This weekend I attended my first Lie-Nielsen Hand Tool Event. They had all their tool displays out along with books, DVDs, workbenches. You name it. Also in attendance was Glen-Drake Toolworks and Mike Siemsen’s School of Wood.

I got a closer look and probably picked up almost every hand plane Lie-Nielsen had there. First impression, is wow, the weight of their bench planes is impressive. I noticed the frogs are made of brass, I didn’t notice that before. These are no lightweight tools, and I know if a vintage Stanley plane can last over a century, these tools will last forever. Second impression, how did anyone ever use a #1 bench plane? Tiny!

My favorite tool was their low-angle block plane with an adjustable mouth. While watching the companion DVD for The Anarchist’s Tool Chest, Christopher Schwarz describes the Lie-Nielsen #60 1/2 block plane as fitting his hand perfectly, and I will agree with that. It is a beautiful tool to behold. It feels like an extension of your hand.

After I got done ogling tools and lurking around some demo benches, I made my way over to Mike Siemsen’s bench. I watched him cut some miters in his Moxon vise, and I asked him a few questions about his bench he had. He blogged about the making of his Nicholson-style bench in 2008, and he was one of the first that I know of to utilize a split-top, which is now seen in Benchcrafted’s Split Top Roubo bench.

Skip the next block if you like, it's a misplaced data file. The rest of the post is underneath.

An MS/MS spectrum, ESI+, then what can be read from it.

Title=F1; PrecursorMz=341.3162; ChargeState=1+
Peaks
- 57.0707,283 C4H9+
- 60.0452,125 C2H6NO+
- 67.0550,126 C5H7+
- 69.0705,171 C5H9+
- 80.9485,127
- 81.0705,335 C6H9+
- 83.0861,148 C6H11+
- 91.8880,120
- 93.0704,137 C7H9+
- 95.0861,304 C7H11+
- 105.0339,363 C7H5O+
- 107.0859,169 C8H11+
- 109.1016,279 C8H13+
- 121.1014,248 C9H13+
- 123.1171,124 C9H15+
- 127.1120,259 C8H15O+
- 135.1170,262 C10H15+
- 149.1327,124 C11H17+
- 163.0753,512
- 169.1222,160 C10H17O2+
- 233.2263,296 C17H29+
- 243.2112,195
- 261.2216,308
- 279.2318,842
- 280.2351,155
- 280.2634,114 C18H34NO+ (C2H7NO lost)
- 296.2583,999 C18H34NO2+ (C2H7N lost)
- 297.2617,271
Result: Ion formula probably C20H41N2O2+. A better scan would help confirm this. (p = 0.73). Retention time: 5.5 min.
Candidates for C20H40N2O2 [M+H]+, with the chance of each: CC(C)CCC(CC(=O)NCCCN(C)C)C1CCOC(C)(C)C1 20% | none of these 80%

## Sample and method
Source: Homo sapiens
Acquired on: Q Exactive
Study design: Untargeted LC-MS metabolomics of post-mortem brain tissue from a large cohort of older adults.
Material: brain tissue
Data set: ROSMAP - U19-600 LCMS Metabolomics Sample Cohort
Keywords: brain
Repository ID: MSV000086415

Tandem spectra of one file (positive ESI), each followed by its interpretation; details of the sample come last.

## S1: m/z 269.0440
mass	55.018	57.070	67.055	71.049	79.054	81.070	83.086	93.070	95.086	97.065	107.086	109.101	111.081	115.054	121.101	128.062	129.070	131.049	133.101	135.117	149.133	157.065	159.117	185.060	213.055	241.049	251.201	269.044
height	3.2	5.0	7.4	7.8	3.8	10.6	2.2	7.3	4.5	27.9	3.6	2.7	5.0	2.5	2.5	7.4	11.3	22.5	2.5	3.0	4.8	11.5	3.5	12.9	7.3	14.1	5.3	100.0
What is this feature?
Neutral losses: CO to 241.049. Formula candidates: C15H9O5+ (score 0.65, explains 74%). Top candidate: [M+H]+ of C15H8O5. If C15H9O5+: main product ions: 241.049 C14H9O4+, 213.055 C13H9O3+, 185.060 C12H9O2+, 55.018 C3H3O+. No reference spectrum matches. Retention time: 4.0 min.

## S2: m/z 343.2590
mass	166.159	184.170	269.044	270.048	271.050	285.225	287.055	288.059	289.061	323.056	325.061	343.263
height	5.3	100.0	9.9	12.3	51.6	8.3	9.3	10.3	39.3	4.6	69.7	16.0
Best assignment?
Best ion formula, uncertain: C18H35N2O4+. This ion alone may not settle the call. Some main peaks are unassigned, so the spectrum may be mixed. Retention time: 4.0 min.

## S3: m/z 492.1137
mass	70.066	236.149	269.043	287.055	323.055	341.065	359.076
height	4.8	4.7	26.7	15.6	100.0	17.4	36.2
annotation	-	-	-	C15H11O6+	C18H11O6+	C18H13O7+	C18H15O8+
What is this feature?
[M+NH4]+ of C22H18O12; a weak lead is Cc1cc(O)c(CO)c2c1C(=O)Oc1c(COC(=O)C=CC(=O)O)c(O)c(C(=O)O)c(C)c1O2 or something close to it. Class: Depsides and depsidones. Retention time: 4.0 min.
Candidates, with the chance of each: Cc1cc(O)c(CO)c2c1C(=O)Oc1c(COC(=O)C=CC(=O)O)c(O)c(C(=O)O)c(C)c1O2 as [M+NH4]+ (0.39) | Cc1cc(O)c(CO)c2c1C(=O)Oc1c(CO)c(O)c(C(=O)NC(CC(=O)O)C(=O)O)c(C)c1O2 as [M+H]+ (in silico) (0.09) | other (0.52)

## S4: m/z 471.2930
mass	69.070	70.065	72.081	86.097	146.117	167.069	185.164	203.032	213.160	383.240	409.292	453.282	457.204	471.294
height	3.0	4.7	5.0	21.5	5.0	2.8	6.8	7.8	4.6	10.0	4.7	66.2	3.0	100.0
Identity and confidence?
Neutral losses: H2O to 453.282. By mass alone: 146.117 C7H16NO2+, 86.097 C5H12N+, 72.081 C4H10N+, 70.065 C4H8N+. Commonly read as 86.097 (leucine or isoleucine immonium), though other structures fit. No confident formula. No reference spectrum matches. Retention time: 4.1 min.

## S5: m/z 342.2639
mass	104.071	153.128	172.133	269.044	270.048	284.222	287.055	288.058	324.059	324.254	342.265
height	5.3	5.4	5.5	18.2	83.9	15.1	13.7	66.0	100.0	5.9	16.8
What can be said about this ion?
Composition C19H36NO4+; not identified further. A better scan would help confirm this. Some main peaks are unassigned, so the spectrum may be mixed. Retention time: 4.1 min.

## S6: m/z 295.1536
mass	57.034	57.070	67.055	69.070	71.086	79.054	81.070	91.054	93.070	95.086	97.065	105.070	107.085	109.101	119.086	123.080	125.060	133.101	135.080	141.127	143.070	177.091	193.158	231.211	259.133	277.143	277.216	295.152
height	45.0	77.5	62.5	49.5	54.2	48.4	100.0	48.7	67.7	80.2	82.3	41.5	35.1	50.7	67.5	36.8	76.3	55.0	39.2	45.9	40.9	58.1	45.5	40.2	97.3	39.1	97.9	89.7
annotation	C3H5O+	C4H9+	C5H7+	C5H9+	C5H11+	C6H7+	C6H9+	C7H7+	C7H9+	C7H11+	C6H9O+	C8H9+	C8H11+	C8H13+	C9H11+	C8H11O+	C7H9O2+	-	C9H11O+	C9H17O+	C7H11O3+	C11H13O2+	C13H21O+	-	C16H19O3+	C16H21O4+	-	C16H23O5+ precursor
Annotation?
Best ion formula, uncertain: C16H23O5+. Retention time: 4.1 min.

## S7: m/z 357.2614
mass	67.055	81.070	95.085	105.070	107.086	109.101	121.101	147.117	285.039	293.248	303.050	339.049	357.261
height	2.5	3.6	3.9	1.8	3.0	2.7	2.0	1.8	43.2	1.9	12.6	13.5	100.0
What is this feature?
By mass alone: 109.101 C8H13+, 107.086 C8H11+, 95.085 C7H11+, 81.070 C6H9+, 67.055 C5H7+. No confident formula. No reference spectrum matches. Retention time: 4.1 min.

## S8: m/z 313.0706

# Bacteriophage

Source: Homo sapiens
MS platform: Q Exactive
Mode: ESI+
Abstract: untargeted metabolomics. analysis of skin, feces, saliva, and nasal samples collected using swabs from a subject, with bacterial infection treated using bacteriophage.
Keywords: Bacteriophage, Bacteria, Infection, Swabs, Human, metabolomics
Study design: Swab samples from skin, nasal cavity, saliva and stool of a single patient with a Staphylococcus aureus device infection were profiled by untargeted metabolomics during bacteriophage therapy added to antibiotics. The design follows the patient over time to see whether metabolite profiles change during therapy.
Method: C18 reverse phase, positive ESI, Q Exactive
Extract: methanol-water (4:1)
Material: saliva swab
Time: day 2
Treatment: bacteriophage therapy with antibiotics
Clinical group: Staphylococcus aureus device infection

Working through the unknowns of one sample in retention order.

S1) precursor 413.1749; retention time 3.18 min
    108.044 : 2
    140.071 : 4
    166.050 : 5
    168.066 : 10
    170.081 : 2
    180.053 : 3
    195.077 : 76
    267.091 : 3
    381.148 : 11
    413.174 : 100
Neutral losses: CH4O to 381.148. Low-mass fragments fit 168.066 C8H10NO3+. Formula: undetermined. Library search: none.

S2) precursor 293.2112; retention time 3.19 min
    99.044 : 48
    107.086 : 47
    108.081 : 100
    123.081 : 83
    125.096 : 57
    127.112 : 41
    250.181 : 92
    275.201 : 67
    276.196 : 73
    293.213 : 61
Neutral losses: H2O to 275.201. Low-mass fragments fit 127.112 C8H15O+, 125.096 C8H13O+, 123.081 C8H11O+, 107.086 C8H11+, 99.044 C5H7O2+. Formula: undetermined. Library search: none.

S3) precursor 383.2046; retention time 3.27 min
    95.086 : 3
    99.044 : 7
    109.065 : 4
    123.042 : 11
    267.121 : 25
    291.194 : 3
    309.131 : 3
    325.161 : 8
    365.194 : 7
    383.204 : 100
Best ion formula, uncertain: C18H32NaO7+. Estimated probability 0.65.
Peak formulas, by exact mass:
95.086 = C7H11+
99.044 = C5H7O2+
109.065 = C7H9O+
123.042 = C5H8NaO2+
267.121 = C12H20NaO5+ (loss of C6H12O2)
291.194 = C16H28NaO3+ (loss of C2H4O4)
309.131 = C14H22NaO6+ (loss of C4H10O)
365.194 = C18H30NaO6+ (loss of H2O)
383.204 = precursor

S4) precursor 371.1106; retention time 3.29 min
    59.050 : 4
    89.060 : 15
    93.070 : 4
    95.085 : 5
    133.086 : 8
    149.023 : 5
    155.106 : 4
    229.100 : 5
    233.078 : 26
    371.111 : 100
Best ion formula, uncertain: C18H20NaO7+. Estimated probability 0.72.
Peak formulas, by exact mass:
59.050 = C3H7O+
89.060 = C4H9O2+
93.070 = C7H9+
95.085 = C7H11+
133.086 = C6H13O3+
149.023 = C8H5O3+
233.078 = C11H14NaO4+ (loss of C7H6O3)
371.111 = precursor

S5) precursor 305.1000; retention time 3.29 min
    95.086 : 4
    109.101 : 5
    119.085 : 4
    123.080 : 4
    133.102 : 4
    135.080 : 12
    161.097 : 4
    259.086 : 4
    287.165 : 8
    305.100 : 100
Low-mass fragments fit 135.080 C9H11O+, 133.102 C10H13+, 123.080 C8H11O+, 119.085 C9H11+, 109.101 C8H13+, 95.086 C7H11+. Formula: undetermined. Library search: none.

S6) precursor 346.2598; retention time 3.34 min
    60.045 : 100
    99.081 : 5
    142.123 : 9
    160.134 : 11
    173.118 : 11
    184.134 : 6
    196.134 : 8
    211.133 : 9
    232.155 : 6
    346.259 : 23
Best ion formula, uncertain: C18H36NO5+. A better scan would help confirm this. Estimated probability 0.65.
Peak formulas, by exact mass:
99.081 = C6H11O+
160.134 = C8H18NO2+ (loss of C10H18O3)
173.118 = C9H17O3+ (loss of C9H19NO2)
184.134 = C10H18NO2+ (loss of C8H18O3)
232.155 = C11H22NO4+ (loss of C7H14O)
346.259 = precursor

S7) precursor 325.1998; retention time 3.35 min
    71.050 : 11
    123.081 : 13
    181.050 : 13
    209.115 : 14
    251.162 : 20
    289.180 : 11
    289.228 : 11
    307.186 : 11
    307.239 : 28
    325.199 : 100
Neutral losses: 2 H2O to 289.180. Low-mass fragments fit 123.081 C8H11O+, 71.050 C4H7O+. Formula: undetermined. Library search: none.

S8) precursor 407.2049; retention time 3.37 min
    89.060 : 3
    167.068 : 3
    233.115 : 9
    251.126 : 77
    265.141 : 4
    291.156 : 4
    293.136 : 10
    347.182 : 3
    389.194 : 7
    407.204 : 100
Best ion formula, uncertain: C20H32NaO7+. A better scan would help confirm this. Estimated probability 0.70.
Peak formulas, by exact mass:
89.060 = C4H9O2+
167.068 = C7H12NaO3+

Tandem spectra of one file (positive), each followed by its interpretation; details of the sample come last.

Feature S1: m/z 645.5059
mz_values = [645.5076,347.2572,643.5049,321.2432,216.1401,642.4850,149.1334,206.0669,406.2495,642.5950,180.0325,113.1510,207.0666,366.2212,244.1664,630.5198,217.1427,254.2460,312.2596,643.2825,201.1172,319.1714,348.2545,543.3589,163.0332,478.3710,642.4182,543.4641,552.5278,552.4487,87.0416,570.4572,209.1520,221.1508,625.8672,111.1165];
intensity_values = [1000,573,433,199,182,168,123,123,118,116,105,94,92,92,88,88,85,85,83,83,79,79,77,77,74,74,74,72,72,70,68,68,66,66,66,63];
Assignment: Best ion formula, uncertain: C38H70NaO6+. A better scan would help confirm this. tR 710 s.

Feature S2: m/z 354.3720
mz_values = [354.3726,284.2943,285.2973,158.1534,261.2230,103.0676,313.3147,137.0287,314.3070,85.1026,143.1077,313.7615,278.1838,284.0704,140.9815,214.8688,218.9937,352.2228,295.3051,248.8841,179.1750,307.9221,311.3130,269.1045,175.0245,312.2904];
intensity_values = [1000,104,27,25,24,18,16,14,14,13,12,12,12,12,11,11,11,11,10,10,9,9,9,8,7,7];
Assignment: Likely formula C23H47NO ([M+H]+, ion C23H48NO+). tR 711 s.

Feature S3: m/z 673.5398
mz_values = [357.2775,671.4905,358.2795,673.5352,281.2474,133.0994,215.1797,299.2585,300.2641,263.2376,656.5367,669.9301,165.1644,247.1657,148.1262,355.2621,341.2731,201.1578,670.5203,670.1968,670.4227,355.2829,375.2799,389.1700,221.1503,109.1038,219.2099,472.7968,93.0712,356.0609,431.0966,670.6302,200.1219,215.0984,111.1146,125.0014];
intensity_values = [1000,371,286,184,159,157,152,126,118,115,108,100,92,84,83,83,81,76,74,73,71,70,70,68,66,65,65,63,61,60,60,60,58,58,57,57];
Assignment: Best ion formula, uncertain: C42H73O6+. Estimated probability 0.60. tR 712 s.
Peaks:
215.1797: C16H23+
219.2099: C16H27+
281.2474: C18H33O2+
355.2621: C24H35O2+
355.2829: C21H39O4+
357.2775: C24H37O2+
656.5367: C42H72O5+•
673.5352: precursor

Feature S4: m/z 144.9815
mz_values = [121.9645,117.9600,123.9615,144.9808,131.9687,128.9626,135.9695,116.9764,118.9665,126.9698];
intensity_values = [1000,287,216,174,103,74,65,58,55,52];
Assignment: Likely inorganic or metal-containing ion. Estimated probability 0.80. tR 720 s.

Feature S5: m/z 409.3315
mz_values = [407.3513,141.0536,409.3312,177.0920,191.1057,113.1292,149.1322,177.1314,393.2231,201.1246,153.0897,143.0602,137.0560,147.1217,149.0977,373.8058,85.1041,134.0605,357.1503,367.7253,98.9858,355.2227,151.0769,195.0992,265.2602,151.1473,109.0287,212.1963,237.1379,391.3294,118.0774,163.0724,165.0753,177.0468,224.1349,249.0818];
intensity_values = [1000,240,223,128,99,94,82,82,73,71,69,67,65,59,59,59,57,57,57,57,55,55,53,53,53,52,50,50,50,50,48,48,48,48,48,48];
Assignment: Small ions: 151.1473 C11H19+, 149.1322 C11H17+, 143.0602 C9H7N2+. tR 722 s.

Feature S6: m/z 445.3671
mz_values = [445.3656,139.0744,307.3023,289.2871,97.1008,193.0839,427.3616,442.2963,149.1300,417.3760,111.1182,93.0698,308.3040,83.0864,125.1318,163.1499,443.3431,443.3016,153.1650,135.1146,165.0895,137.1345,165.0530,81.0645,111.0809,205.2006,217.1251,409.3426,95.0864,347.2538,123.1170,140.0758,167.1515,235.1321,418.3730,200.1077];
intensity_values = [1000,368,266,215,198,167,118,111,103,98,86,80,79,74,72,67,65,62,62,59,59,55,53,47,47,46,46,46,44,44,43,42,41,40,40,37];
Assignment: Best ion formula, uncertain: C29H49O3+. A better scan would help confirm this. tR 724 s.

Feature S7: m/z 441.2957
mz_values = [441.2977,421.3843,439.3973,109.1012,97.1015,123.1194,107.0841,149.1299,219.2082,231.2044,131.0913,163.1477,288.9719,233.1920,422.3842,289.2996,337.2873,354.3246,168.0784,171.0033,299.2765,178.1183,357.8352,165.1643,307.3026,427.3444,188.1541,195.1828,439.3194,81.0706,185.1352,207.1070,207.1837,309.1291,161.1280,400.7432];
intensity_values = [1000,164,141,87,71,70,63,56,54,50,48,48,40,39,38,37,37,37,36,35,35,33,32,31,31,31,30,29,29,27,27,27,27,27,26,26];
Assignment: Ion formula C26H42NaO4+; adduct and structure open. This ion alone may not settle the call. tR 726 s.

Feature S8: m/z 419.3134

I asked him how he made the wooden screw in his end vise… his explanation was that it involved machinery that most people don’t have, so its really out of reach of people looking to make that bench. But it opened up conversation, and he told me if he built it again, he wouldn’t even include a vise.

Wait, what? No vise?

I was told that using the crochet (the hook seen on the side of the bench pictured in the masthead of this site) and holdfasts in the holes on the aprons of the bench was faster than using the end vise. For dovetailing and other vice work, use a Moxon vise (which sits atop the bench).

I thought, what about tall boards in that Moxon, like dovetailing the end of a long board? Would you hang half the vise off the end of the bench? Well that’s where the split-top comes in. The board can drop in through the split. Brilliant.

So with Mike Siemsen’s bench, you have a Nicholson-style bench that is cheaper to make, faster to use and can be made easily using hand tools. Sounds like a winner to me!

I didn’t come away from the show with any tools, but I did buy a Lie-Nielsen hat and a chunk of beeswax for the soles of my handplanes. It was a fun event, and I’ll definitely have to take a class from Mike someday.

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